Both Streets and Fault Line reflected Johnston's diminished role in the group following his illness. Restored to fitness and briefly back in the fold, he contributed one original song to Streets, ("Turn It Loose"), and also sang a verse on Simmons' tune "Wheels of Fortune". He also made live appearances with the band in 1976 (documented in a concert filmed that year at the Winterland in San Francisco, excerpts from which appear occasionally on VH1
Classic), but was sidelined once again that fall due to exhaustion. None of Johnston's songs appeared on Fault Line, though he had written and the band had recorded five of his compositions for the album. Finally, before Fault Line was released, Johnston had his songs removed and he left the band that he co-founded (though he received credit for guitars and vocals and was pictured on the album's inner sleeve band photo). He embarked on a solo career that eventually yielded one modestly successful 1979 Warner Brothers album Everything You've Heard is True, which featured the single "Savannah Nights", and the less successful album Still Feels Good in 1981. During the period of transition, the band also elevated former roadie Bobby LaKind to onstage backup vocalist and percussionist. In the studio, LaKind first contributed percussion to Streets but had been a member of the band's lighting crew since 1974. Additionally, in early 1978, the band appeared as themselves in two episodes of the ABC sitcom What's Happening!![15] The group performed the songs "Little Darlin' (I Need You)", "Black Water", "Takin' It to the Streets", and "Take Me in Your Arms". After almost a decade on the road, and with seven albums under their belts, the Doobies' career unexpectedly soared with the success of their next album, 1978's Minute by Minute. It spent five weeks at the top of the music charts and dominated several radio formats for the better part of two years. McDonald's song "What a Fool Believes", written with Kenny Loggins, was the band's second No. 1 single and earned the songwriting duo a Grammy Award
Grammy Award
for Record of the Year.[16] The album won a Grammy Award
Grammy Award
for Pop Vocal Performance by a Group and was nominated for Album of the Year.[16][17] Both "What a Fool Believes" and the title track were nominated for Grammys for Song of the Year, with "What a Fool Believes" winning the award.[16] Among the other memorable songs on the album are "Here to Love You," "Dependin' On You" (co-written by McDonald and Simmons), "Steamer Lane Breakdown" (a Simmons bluegrass instrumental) and McDonald's "How Do the Fools Survive?" (co-written by Carole Bayer Sager). Nicolette Larson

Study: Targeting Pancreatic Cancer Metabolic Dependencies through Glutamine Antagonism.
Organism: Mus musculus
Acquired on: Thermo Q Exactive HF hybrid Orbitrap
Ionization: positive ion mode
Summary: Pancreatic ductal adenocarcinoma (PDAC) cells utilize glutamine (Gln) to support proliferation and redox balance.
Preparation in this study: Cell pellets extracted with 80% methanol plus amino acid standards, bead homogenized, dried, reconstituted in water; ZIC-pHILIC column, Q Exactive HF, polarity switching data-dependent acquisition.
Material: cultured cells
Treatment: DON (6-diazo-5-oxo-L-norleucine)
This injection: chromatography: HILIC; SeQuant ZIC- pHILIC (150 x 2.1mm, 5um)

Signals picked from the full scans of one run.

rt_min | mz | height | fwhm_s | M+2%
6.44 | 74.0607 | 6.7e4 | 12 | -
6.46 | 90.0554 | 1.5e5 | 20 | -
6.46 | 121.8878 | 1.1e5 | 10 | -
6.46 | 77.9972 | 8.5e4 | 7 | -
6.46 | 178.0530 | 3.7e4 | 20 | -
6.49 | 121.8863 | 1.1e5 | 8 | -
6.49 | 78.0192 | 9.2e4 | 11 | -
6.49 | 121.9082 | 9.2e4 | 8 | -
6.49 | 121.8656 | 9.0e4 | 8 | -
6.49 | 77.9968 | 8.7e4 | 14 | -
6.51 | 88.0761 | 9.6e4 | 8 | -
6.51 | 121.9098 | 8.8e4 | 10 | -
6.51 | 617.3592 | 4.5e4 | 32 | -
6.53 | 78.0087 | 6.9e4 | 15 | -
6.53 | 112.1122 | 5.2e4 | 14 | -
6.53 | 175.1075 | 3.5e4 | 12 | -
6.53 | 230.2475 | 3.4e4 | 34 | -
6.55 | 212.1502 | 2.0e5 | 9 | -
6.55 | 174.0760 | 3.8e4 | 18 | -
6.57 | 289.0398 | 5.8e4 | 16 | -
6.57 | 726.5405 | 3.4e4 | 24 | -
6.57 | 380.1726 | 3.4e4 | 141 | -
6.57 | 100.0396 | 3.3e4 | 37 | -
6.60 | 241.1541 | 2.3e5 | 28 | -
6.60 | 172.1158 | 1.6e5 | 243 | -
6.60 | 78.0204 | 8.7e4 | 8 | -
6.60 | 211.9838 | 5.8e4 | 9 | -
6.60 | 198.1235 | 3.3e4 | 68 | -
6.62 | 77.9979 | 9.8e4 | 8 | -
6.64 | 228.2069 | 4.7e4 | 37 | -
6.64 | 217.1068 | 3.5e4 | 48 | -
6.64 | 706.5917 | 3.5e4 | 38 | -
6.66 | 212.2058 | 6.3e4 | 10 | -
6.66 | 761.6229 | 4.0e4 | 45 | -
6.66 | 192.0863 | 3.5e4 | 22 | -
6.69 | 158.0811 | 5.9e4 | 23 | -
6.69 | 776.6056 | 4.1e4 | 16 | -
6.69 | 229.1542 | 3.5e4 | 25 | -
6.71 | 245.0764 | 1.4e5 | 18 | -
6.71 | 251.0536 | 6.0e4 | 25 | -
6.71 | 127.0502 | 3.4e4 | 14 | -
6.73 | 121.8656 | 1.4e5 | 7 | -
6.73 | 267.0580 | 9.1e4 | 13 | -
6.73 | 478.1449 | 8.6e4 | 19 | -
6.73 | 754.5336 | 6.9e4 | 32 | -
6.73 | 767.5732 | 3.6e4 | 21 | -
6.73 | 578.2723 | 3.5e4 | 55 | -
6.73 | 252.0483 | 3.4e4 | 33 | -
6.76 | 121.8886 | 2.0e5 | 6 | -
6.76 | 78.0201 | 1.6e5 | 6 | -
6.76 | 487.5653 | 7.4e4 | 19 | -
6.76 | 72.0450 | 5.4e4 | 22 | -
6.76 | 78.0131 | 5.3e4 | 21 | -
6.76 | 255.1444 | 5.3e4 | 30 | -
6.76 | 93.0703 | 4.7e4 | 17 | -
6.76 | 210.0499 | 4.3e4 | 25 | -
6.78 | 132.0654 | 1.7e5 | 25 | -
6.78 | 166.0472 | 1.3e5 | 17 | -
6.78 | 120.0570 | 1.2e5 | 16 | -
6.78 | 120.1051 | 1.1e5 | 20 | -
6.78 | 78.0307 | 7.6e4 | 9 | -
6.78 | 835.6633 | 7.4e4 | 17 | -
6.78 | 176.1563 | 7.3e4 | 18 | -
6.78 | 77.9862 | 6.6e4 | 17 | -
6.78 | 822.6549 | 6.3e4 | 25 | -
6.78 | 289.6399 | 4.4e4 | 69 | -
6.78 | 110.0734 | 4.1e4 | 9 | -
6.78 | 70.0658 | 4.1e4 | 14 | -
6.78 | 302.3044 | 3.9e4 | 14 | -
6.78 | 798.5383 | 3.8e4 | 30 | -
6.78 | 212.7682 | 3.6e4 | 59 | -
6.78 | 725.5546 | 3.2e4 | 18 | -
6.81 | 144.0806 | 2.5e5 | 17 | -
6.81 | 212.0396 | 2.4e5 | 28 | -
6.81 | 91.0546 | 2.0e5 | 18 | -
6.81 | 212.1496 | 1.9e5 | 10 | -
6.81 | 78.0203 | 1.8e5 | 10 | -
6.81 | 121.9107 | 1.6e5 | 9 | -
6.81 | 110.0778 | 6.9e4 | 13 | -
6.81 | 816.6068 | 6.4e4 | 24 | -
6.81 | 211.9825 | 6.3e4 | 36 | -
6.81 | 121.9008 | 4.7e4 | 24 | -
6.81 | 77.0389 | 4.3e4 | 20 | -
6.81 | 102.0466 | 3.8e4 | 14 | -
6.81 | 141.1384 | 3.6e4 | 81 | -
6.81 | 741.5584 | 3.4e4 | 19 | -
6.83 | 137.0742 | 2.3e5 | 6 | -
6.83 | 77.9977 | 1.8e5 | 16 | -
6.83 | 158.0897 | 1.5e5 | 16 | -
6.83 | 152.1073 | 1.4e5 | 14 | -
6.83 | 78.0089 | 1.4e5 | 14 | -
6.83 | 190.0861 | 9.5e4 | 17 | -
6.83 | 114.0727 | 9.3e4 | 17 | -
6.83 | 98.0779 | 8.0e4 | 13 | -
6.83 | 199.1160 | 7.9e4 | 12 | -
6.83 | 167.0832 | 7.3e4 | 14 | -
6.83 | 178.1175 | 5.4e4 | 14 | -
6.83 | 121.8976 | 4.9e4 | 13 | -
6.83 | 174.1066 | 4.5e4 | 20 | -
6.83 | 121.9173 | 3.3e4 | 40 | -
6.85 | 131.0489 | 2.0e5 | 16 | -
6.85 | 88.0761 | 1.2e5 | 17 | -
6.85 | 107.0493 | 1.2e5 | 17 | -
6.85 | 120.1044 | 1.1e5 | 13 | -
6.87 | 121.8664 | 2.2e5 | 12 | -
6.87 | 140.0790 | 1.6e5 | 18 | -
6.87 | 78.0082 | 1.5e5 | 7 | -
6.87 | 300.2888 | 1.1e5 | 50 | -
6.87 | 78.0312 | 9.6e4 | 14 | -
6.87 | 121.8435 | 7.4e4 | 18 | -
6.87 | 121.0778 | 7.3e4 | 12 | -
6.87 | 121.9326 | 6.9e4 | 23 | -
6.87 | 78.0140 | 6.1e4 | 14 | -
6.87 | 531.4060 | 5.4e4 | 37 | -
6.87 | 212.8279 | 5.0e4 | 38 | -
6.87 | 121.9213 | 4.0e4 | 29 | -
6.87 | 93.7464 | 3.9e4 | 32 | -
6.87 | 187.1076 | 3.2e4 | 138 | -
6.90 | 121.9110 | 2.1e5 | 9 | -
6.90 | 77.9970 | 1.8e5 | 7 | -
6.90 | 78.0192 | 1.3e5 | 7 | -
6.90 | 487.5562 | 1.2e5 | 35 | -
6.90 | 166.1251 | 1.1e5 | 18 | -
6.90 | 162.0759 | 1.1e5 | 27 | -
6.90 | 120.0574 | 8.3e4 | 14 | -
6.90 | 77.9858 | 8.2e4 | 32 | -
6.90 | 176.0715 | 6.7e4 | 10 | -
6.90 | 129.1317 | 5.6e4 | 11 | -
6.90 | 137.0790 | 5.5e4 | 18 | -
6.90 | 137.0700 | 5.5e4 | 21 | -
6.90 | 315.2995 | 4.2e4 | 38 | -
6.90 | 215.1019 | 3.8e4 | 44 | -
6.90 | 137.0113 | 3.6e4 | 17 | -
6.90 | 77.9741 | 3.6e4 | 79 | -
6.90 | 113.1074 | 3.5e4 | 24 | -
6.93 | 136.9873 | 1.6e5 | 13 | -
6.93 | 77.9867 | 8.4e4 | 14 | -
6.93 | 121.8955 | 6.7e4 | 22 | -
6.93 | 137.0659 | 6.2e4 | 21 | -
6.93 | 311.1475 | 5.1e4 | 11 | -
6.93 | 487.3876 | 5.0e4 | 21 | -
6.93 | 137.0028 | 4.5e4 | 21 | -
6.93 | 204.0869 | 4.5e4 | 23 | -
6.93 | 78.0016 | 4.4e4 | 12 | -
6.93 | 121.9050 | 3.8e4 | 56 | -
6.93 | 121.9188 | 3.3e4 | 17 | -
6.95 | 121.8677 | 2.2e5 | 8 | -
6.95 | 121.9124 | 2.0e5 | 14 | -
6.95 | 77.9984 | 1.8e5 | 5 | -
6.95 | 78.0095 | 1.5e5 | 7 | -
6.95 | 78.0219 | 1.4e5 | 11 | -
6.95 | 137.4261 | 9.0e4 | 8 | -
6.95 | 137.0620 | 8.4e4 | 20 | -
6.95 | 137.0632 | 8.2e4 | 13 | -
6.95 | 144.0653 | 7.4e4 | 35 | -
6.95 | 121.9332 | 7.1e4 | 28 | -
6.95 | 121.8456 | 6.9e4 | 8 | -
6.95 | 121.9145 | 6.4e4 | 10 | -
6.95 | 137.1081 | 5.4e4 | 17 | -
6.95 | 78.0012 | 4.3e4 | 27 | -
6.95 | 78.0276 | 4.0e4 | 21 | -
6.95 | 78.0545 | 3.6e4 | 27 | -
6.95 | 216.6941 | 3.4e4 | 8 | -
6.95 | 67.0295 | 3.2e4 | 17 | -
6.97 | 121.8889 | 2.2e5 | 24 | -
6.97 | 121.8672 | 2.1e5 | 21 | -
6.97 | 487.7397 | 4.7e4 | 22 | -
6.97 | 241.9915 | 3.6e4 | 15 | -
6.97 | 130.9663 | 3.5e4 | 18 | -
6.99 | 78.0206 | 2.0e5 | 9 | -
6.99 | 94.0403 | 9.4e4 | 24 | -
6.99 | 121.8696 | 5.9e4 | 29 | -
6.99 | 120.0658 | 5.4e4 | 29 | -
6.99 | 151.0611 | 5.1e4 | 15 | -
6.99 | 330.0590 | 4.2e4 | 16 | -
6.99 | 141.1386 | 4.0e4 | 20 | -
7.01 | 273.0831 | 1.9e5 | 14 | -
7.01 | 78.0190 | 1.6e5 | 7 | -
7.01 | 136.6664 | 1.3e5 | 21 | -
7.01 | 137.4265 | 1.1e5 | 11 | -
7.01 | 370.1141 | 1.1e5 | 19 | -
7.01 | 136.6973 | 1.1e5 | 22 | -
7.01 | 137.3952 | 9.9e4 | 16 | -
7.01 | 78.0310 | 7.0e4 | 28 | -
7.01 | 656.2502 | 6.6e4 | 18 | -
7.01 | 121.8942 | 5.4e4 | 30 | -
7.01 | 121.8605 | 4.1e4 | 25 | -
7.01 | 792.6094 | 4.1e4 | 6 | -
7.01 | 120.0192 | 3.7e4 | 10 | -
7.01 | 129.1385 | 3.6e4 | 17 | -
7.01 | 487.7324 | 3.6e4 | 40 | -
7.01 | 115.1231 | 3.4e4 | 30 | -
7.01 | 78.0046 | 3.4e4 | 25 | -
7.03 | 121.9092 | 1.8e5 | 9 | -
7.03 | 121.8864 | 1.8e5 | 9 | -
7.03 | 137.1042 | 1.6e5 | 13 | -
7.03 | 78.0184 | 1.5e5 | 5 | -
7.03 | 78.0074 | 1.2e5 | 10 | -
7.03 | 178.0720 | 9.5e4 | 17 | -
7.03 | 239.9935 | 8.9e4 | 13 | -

Nicolette Larson
and departed former bandleader Johnston contributed guest vocals on the album. The triumph of Minute by Minute was bittersweet, however, because it coincided with the near-dissolution of the band. The pressure of touring while recording and releasing an album each year had worn the members down. Jeff Baxter
Jeff Baxter
and Michael McDonald had been in the midst of a creative conflict for some time. McDonald desired a direct, soulful and polished rock/R&B sound, while Baxter insisted on embellishing guitar parts in an increasingly avant garde style. (Both McDonald and Baxter elaborated on the matter in the documentary series Behind the Music, which aired on VH1
in February 2001.) Just as the success of Minute by Minute had become apparent, founding drummer Hartman, longtime guitarist Baxter, and percussionist LaKind left the band. A two-song set on the January 27, 1979, broadcast of Saturday Night Live (with guest host Michael Palin) marked the final television appearance of this lineup, and a brief tour of Japan marked the last live performances of the band in its middle-period configuration (Hartman subsequently joined Johnston's touring band in 1979 and taped an appearance with Johnston that aired on Soundstage in 1980). With the surprise smash album embedded in the charts and more money to be earned on the road, the remaining Doobies (Simmons, Knudsen, McDonald and Porter) decided to forge ahead. In 1979, Hartman was replaced by ace session drummer Chet McCracken and Baxter by multi-instrumental string player John McFee
John McFee
(late of Huey Lewis' early band Clover); Cornelius Bumpus
Cornelius Bumpus
(who had been part of a recent reunion of Moby Grape) was also recruited to add vocals, keyboards, saxophones, and flute to the lineup. This lineup toured throughout 1979, including stops at Madison Square Garden
Madison Square Garden
and New York City's Battery Park for the No Nukes
No Nukes
benefit shows with like-minded artists such as Bonnie Raitt, Crosby, Stills & Nash, James Taylor, Carly Simon, Jackson Browne, Bruce Springsteen
Bruce Springsteen